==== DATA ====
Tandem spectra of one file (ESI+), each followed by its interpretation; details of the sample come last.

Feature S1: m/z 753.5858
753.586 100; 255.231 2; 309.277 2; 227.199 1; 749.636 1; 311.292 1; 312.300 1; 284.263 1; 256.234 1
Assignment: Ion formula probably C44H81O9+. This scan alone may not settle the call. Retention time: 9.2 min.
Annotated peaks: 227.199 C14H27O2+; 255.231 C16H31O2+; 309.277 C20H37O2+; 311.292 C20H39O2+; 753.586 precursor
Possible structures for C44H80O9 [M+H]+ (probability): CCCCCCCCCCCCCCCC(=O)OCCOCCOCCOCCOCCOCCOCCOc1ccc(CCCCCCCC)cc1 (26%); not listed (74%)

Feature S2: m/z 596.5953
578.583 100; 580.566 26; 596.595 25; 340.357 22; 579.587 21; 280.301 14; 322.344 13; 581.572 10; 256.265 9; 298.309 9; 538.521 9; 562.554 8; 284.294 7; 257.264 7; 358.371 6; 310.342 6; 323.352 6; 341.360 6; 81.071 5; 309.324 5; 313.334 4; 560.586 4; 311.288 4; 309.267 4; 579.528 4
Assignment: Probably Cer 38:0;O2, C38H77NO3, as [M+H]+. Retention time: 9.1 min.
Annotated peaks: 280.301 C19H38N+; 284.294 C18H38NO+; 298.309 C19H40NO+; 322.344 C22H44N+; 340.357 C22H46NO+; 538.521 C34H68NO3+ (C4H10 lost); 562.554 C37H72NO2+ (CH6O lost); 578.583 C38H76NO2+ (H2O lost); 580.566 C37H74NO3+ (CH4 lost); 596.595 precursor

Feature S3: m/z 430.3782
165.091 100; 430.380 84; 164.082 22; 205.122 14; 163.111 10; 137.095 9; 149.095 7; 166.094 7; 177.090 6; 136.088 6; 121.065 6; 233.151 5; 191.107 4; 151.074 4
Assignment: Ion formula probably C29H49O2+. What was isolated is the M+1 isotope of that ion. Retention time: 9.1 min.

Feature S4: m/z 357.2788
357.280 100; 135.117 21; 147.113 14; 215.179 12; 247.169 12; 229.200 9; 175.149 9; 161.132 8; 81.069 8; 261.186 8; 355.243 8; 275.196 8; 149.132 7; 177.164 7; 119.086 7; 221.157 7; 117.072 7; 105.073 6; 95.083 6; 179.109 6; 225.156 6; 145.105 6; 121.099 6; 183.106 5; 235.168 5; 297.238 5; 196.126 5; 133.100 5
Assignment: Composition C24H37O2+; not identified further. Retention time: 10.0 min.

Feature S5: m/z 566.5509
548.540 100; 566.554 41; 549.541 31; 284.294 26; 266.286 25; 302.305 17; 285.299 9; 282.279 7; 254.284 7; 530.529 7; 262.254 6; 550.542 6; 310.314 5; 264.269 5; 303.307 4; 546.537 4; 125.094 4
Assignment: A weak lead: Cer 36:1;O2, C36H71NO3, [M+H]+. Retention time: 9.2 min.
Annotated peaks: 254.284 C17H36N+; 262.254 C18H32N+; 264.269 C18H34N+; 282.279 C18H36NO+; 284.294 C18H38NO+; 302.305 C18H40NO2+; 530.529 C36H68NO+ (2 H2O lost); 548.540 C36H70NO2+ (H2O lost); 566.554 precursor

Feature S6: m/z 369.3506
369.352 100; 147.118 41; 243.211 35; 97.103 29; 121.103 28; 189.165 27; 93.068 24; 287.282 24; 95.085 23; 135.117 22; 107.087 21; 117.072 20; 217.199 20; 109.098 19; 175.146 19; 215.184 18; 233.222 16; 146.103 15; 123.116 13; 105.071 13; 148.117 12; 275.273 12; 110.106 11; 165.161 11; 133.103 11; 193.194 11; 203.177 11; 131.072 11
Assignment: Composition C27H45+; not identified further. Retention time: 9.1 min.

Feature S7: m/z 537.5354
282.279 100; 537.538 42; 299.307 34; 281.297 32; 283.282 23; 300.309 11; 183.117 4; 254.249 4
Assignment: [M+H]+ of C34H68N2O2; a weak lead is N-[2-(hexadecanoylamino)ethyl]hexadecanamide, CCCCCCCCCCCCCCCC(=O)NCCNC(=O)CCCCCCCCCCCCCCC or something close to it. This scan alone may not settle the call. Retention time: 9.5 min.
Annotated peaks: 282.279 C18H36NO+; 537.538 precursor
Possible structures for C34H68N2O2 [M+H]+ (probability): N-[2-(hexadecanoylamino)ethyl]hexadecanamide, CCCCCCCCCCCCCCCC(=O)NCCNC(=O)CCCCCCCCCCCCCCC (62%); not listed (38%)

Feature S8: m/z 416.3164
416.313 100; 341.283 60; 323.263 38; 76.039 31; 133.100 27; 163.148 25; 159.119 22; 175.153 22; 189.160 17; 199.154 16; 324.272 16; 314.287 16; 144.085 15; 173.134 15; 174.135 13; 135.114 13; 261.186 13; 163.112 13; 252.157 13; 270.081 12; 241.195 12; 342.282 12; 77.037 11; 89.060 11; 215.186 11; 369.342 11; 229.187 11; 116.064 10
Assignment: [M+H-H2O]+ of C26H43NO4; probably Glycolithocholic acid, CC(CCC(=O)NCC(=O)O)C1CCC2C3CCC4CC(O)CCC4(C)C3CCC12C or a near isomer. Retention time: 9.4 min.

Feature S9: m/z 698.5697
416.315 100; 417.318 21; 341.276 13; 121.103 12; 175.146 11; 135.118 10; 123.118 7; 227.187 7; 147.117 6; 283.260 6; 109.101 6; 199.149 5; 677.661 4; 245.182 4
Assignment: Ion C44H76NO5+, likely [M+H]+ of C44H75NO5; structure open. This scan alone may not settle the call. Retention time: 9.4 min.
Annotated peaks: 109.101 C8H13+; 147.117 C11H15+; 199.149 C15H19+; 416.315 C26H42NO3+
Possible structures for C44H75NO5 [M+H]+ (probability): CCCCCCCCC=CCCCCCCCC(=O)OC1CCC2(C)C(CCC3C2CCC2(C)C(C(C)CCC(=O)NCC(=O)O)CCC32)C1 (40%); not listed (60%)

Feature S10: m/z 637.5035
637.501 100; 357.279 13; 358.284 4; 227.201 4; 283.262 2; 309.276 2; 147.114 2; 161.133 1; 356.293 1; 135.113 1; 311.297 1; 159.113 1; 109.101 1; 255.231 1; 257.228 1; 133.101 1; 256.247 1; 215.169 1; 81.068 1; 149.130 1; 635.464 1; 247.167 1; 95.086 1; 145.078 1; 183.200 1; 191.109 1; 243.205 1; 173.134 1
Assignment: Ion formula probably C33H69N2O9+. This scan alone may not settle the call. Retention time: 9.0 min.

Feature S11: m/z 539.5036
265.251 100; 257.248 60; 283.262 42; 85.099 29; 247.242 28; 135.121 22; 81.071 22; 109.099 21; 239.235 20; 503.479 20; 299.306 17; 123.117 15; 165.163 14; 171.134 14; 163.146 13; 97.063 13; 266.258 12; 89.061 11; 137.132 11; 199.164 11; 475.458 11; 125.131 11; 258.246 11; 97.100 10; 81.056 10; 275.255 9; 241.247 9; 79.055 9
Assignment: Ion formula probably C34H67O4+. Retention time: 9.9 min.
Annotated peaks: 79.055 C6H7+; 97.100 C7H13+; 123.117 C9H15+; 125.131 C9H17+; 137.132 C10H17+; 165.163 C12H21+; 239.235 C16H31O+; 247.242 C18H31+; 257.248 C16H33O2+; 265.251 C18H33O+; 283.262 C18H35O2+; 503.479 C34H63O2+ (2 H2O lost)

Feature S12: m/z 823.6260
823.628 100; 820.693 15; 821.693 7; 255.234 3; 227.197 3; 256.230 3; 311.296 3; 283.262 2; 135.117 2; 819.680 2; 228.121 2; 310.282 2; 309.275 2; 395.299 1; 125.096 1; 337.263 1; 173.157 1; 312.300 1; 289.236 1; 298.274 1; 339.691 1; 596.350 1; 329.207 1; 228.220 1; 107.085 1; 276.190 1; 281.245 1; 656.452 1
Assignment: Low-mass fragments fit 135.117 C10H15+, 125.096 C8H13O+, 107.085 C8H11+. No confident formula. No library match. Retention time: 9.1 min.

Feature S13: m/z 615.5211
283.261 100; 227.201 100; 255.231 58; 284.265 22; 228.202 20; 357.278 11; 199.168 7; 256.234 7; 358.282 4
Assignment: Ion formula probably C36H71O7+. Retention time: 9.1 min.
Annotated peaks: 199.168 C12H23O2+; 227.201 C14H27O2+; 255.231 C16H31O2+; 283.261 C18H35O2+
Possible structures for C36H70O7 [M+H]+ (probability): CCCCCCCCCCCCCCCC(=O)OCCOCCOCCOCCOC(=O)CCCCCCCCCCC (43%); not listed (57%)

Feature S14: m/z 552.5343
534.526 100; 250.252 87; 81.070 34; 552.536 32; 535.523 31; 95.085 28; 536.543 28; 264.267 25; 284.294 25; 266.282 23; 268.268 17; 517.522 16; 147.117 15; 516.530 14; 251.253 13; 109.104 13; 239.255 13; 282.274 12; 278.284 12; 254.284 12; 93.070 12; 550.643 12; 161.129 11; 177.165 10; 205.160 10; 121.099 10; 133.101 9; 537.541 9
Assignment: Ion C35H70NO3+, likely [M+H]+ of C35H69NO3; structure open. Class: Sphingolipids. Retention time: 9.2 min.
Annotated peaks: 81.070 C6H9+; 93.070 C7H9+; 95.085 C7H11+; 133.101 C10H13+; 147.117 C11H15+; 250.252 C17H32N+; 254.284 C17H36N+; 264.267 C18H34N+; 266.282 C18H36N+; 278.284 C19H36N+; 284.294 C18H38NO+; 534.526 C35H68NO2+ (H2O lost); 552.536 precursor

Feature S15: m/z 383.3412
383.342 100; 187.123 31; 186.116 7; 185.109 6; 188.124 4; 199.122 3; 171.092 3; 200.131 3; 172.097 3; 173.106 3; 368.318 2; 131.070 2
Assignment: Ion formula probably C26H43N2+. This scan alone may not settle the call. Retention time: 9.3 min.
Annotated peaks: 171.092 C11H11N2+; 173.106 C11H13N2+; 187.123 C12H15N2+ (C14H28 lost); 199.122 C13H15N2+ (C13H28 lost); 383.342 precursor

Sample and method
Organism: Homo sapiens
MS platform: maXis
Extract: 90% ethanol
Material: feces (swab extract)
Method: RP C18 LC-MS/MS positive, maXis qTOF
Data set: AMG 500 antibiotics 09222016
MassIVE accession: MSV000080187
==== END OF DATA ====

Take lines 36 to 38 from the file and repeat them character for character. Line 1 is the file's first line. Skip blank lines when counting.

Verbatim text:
Possible structures for C44H75NO5 [M+H]+ (probability): CCCCCCCCC=CCCCCCCCC(=O)OC1CCC2(C)C(CCC3C2CCC2(C)C(C(C)CCC(=O)NCC(=O)O)CCC32)C1 (40%); not listed (60%)

Feature S10: m/z 637.5035
637.501 100; 357.279 13; 358.284 4; 227.201 4; 283.262 2; 309.276 2; 147.114 2; 161.133 1; 356.293 1; 135.113 1; 311.297 1; 159.113 1; 109.101 1; 255.231 1; 257.228 1; 133.101 1; 256.247 1; 215.169 1; 81.068 1; 149.130 1; 635.464 1; 247.167 1; 95.086 1; 145.078 1; 183.200 1; 191.109 1; 243.205 1; 173.134 1